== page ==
Dunn's salamander (Plethodon dunni)

Closeup of a Dunn's salamander on a mossy rock.
Dunn's salamander on a mossy rock. (William Leonard)
Category: Amphibians
Ecosystems: Riparian areas
State status: Candidate
Vulnerability to climate change (More details)

Moderate

If you see this species, please share your observation using the WDFW wildlife reporting tool or email us at  wildlife.data@dfw.wa.gov. Be sure to include a photo of the species for verification and location (latitude/longitude coordinates) of your observation. 

The Washington status of Dunn's salamander is based on the small state range, narrow environmental specificity and concern that riparian habitats the species relies upon may not be fully protected. The need for retention of large woody debris is also of concern.

Climate vulnerability

Sensitivity to climate change

Low-
Moderate

Dunn's salamander is surface active a temperatures higher than its co-occurring lungless salamander congeners and its distribution going no further north than the Willapa Hills ecoregion partly reflects that. Few nest sites have been described, but the few found are concealed, so it likely that the few found represent the most accessible portion of typical nesting locations.

Confidence: Low

Exposure to climate change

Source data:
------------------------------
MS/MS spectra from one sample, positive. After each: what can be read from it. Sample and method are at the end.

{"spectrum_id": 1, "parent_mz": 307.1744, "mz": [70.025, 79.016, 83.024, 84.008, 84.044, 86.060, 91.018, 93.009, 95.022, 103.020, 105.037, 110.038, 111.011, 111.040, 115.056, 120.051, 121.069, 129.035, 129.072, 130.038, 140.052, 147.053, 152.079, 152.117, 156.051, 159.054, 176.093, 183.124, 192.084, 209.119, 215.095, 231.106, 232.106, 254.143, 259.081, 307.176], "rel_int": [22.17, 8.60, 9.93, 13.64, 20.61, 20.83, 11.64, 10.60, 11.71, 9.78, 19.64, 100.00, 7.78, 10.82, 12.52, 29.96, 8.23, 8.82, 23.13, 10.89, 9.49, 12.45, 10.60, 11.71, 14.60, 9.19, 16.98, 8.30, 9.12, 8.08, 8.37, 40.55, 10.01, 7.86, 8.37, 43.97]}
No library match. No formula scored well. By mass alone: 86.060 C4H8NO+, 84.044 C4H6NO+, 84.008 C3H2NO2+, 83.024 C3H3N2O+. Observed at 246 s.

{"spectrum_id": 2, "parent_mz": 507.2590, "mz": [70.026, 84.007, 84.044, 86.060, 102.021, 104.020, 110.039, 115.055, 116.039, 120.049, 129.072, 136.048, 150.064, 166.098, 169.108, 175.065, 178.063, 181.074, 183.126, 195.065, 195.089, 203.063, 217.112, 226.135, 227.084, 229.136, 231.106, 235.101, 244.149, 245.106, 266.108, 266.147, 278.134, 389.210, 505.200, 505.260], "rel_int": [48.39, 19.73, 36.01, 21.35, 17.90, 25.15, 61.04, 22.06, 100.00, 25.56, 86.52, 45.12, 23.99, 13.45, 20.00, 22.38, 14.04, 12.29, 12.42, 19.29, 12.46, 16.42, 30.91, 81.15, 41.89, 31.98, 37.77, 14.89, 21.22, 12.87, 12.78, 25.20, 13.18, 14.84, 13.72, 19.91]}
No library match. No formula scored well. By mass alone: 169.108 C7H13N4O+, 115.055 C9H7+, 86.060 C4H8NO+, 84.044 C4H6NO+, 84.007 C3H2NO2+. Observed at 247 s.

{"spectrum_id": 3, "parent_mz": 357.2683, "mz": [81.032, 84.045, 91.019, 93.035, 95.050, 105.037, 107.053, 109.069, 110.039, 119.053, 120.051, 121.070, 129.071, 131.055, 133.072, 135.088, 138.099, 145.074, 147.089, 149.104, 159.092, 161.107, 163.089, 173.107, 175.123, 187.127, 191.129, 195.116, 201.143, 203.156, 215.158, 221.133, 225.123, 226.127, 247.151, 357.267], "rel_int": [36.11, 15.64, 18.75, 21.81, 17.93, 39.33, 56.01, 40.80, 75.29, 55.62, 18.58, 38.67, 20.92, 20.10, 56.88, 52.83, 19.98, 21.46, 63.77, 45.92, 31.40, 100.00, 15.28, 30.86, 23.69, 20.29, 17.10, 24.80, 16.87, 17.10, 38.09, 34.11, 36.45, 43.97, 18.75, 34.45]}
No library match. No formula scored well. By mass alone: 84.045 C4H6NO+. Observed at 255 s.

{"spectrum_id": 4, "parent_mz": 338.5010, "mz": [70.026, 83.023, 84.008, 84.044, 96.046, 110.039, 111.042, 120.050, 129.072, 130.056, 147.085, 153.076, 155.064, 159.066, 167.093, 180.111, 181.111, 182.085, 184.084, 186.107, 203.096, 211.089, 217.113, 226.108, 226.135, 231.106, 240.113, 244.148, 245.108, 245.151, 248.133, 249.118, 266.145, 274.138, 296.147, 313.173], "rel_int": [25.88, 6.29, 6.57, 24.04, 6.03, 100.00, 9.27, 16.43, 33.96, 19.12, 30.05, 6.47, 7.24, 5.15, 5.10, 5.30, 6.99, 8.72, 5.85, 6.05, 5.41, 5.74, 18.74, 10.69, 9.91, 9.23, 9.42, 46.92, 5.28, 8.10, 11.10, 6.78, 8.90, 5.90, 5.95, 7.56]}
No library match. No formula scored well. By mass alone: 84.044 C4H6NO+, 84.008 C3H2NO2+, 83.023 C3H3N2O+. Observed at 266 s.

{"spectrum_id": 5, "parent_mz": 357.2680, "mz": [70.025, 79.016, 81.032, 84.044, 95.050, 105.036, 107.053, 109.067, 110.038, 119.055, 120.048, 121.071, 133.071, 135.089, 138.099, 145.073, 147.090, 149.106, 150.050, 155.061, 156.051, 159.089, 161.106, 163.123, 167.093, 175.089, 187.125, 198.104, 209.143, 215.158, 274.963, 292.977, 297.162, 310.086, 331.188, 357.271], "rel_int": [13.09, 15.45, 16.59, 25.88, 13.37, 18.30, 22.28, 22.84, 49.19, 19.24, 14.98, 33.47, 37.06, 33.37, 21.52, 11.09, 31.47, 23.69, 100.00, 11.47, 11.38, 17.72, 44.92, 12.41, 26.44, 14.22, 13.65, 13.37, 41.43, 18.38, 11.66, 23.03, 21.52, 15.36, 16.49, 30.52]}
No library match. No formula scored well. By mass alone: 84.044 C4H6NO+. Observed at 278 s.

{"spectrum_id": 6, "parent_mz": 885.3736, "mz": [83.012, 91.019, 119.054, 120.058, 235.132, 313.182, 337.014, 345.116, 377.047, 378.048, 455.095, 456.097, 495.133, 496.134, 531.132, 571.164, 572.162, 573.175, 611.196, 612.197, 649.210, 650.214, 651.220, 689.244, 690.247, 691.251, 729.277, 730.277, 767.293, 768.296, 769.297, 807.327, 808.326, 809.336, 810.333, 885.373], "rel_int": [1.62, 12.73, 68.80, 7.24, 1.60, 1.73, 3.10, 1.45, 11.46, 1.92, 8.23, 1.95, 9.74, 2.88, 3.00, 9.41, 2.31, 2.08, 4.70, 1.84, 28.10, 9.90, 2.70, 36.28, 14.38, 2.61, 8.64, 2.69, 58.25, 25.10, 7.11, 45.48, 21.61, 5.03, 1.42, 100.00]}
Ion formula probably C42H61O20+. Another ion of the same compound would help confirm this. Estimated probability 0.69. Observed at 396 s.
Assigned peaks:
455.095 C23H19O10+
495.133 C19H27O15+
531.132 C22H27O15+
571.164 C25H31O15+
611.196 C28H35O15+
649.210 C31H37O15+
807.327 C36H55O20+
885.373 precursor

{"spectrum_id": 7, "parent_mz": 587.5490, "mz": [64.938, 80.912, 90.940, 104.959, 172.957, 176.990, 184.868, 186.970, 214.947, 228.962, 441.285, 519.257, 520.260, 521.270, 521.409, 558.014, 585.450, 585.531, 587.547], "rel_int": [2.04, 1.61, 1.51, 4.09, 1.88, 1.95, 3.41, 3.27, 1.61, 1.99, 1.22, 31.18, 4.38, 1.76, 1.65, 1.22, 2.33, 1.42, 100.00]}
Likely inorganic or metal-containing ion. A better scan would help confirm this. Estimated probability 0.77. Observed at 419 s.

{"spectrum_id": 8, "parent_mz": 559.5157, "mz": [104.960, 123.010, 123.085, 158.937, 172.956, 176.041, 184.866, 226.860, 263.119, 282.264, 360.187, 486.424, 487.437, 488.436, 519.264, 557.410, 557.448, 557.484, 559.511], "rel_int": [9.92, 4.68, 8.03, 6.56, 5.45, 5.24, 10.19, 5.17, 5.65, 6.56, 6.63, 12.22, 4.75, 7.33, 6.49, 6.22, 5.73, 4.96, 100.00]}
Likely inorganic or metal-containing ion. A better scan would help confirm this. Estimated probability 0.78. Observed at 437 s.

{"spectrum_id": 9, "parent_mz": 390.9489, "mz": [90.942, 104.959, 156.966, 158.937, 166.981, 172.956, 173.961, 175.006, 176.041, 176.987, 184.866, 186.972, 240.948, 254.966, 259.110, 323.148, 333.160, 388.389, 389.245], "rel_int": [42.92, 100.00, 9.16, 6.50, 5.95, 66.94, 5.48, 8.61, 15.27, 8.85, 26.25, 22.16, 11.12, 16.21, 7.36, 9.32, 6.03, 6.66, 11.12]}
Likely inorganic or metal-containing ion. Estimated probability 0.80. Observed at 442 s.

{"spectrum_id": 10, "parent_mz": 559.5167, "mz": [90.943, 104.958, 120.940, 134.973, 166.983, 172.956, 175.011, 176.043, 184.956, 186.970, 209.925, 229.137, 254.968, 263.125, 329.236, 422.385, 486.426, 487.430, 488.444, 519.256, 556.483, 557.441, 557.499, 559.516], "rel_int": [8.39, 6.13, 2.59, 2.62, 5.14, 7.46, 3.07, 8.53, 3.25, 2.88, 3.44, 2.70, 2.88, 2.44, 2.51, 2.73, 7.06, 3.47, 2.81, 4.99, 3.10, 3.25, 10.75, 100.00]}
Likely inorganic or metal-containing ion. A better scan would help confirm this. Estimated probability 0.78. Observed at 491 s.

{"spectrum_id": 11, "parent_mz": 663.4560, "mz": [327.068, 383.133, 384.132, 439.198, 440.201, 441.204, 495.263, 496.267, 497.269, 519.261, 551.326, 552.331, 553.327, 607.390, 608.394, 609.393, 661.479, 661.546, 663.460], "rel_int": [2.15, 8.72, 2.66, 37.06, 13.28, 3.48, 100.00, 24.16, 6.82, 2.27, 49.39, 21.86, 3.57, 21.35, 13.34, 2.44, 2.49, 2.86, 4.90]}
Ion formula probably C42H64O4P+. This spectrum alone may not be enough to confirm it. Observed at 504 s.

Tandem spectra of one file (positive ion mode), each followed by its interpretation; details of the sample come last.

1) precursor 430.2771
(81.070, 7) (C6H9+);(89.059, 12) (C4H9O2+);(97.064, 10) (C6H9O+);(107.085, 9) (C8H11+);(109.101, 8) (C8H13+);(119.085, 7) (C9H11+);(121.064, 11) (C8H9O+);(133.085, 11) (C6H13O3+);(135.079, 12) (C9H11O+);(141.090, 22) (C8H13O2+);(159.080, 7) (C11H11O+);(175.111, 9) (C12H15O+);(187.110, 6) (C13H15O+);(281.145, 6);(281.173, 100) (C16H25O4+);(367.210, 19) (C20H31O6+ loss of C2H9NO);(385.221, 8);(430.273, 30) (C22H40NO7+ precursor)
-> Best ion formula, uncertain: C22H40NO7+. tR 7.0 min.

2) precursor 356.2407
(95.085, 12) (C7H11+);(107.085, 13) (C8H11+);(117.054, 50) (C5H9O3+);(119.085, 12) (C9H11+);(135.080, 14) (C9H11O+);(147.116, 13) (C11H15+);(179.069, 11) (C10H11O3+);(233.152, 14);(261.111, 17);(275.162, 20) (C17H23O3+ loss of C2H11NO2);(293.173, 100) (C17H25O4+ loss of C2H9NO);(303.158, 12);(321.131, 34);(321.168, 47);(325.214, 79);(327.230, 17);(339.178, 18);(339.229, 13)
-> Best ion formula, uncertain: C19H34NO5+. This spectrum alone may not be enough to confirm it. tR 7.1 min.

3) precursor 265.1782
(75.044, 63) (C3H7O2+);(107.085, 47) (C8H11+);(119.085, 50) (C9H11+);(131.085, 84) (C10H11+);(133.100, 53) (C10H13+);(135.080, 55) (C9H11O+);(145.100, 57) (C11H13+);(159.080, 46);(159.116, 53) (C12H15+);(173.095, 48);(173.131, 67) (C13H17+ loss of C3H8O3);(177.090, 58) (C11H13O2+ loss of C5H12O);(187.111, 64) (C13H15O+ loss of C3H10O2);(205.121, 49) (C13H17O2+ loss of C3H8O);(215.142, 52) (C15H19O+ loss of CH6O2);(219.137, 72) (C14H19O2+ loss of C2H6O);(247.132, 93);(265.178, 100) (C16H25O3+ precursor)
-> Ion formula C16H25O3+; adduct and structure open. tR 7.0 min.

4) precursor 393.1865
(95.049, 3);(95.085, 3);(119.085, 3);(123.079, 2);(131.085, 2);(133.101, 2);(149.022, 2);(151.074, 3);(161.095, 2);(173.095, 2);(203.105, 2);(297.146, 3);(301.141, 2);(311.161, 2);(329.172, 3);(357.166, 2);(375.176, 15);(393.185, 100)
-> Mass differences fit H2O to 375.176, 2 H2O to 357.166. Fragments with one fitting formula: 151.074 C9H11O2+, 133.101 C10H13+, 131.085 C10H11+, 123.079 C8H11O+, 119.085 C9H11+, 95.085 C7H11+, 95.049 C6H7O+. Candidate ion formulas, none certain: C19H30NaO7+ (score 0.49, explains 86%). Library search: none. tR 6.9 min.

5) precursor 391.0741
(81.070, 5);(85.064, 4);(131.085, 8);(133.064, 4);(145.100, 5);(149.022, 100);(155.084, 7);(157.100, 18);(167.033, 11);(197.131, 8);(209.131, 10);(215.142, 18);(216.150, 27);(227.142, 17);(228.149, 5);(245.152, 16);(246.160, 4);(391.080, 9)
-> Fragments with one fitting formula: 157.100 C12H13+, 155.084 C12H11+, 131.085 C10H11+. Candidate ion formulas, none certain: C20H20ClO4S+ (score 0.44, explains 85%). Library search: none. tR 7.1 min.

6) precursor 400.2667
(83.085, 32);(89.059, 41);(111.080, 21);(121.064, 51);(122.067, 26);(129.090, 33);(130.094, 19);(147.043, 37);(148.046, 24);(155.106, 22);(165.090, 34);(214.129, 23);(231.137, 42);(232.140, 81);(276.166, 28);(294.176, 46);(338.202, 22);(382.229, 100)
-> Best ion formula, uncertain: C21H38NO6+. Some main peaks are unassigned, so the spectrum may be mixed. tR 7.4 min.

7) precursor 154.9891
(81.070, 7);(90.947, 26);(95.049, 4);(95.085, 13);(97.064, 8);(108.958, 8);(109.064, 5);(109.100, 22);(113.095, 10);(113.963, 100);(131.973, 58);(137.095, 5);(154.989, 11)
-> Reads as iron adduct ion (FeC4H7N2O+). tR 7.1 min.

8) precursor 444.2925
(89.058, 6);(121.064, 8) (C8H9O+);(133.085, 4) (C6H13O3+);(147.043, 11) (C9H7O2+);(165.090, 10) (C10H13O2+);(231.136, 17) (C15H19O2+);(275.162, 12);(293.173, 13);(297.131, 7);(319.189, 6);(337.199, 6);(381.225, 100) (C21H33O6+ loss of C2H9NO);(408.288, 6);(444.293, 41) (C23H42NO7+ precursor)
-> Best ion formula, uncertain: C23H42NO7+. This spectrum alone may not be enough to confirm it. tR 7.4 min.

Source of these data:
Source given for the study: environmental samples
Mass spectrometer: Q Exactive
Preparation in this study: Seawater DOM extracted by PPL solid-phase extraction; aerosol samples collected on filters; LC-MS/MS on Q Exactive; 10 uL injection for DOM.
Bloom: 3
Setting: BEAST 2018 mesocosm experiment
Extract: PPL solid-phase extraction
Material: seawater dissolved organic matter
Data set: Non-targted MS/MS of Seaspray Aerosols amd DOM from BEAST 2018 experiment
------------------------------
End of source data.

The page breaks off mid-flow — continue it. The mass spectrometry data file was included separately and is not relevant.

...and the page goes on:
Moderate

  • Increased temperatures
  • Changes in precipitation
  • Reduced snowpack
  • Earlier snowmelt See comment on snowpack issue it adjacent cell.
Confidence: Moderate

Conservation

This species is identified as a Species of Greatest Conservation Need (SGCN) under the State Wildlife Action Plan (SWAP). SGCN-classified species include both those with and without legal protection status under the Federal or State Endangered Species programs, as well as game species with low populations. The WDFW SWAP is part of a nationwide effort by all 50 states and five U.S. territories to develop conservation action plans for fish, wildlife and their natural habitats—identifying opportunities for species' recovery before they are imperiled and more limited.
This species is identified as a Priority Species under WDFW's Priority Habitat and Species Program. Priority species require protective measures for their survival due to their population status, sensitivity to habitat alteration, and/or recreational, commercial, or tribal importance. The PHS program is the agency's main means of sharing fish and wildlife information with local governments, landowners, and others who use it to protect priority habitats for land use planning.